torsdag 30 november 2006

Sharpham Rainbow

Sharpham Rainbow
Originally uploaded by seadipper.
There was a massive downpour and then the sun came out again.

Sharpham and the River Dart

Sharpham and the River Dart
Originally uploaded by seadipper.
Met up with a group of old friends in Dawlish and we went to the Sharpham estate near Totnes and walked round. It is in a loop of the River Dart.

Ornamental Squash

Ornamental Squash
Originally uploaded by seadipper.
My friend grows these - they are mainly for decoration.

Effects of the buy-to-let craze - my neighbours at the back

My previous neighbours at the back had a nice garden and grew a lot of vegetables. Then they moved and the house was bought by a builder who destroyed the garden and paved it over. Then it was bought by somebody who has just let it and the tenants use it to store their rubbish, which there is a lot of. Which has not improved my view.

Buy-to-let has been a disaster for areas like this, as stable communities have been replaced by people who are on the move and don't care about where they live. The government has made matters worse by encouraging it. The effect has been to stoke up house prices beyond the reach of people who want to buy them to live in. This has helped to inflate the house-price-bubble.

Of course, it is not the price of houses that has risen, it is the price of the land upon which they stand. Like all bubbles, it will burst, the only question is when? Then the places will just stand empty and deteriorate.

måndag 20 november 2006

Full marks to a government department for once

I sent in my tax return using the on-line submission facility. This is a well thought-out system and easier than filling in the bundle of paper forms they send out. And it will do the calculation right up to the end of January deadline, instead of you having to send it in by 30 September.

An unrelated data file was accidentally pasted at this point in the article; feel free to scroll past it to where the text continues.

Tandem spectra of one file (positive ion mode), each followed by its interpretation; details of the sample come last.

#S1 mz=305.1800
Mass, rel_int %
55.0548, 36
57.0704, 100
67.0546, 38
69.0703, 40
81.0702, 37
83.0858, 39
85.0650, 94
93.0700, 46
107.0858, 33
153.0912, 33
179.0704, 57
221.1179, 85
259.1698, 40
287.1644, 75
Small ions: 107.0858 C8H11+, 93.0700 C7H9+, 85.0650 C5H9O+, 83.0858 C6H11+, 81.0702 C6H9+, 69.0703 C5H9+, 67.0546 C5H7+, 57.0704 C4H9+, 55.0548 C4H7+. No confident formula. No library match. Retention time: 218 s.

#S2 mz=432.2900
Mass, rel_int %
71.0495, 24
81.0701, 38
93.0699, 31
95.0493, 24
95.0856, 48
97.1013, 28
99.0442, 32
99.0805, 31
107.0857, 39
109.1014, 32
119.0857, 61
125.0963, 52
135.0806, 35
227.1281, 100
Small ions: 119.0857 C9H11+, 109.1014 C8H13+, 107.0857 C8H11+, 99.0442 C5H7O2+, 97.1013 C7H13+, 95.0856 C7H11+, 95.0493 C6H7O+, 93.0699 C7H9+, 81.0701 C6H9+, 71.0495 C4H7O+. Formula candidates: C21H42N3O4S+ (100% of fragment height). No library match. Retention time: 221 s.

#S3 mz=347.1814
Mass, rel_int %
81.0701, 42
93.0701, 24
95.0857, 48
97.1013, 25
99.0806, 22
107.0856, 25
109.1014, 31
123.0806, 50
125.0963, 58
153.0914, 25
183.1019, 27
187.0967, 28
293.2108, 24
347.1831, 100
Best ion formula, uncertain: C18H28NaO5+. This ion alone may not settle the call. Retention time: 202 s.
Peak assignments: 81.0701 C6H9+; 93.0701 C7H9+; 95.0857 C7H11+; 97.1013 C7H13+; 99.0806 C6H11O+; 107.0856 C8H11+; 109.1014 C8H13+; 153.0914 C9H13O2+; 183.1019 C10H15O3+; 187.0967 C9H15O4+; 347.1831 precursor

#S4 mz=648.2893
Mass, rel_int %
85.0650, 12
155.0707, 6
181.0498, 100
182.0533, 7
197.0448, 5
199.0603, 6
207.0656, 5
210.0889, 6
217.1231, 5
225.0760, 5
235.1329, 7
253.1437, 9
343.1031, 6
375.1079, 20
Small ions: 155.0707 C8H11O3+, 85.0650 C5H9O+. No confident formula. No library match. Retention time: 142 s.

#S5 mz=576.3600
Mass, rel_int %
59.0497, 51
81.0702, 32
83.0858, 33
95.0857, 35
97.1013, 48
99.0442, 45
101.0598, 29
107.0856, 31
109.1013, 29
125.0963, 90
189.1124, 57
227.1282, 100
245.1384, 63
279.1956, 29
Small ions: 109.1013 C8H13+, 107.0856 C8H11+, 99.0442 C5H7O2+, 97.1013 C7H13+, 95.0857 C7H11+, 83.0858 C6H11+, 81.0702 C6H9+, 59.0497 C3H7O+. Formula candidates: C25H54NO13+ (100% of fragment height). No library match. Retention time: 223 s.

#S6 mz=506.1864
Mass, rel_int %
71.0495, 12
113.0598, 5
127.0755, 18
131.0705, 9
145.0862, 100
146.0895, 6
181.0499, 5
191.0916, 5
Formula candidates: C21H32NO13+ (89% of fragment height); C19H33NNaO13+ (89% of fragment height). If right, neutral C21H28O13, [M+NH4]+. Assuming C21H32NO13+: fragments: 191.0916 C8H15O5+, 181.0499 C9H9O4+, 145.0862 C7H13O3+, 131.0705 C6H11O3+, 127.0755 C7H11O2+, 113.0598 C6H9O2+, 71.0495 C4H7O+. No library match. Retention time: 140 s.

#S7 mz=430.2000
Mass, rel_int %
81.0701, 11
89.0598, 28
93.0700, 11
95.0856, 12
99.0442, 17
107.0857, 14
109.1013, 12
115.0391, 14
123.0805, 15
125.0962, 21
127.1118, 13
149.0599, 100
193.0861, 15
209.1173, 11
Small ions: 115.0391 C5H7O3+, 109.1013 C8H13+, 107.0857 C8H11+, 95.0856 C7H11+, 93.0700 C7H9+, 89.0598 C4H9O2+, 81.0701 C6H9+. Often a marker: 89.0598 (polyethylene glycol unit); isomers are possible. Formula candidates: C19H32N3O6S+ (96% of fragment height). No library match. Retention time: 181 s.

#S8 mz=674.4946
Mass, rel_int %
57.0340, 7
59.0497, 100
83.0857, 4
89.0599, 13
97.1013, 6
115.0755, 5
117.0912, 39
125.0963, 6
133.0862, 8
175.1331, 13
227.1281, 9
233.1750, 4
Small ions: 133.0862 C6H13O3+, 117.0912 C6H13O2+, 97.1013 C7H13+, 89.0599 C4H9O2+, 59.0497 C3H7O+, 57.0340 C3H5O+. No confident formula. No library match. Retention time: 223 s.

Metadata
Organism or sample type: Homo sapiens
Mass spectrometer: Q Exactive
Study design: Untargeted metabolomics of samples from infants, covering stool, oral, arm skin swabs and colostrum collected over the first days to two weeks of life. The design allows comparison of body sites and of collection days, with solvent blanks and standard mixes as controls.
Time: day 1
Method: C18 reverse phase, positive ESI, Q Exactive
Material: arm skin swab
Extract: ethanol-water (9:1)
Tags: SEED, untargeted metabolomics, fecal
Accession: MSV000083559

Highly recommended. Give it a try instead of paying an accountant to do a job when you have to do most of the book-keeping work yourself anyway.

That said, there is no excuse for taxing people's labour. It is unnecessary, complicated, discourages people from working, is a cause of the problems resulting from having 85% of the population living in one-third of the land area of the country. One can go on and on. The reality is the tax is not paid by employees - that is just an illusion. It is in reality paid by employers.

To put some figures on this. A nominal wage of £25000 costs an employer £27560, and provides an employee with a real wage - the net value of what people can actually buy with their money - of £13800.

This is a huge incentive to get rid of labour, so jobs don't get done, or they get done by machines, often less well, or the work gets sent off to be done in places like Thailand. All of which helps to maintain our army of unemployed.

It also means that almost half of all government expenditure, for example, on the NHS, is actually tax which employees never see but is collected straight back, but not before a lot of time and money has been wasted in administration.

Not a clever system. What a pity that the energy that has gone into getting this bad system to run had not been put into devising a better one.

Train service disruption at Brighton last Saturday

Last Saturday, there was a minor derailment outside Brighton station at about 9 am. But trains were still not running at 7 pm, and the disruption continued next day.

A crane had to be brought from Derby to put the train back on the track. This did not arrive for several hours, apparently because it is "out of gauge" and special arrangments had to be made to give it the necessary clearance.

There always used to be breakdown train and crane kept at Brighton, just outside the station. In the early 1980s, a new one was provided, complete with modern emergency lighting for working at night. Why was it taken away?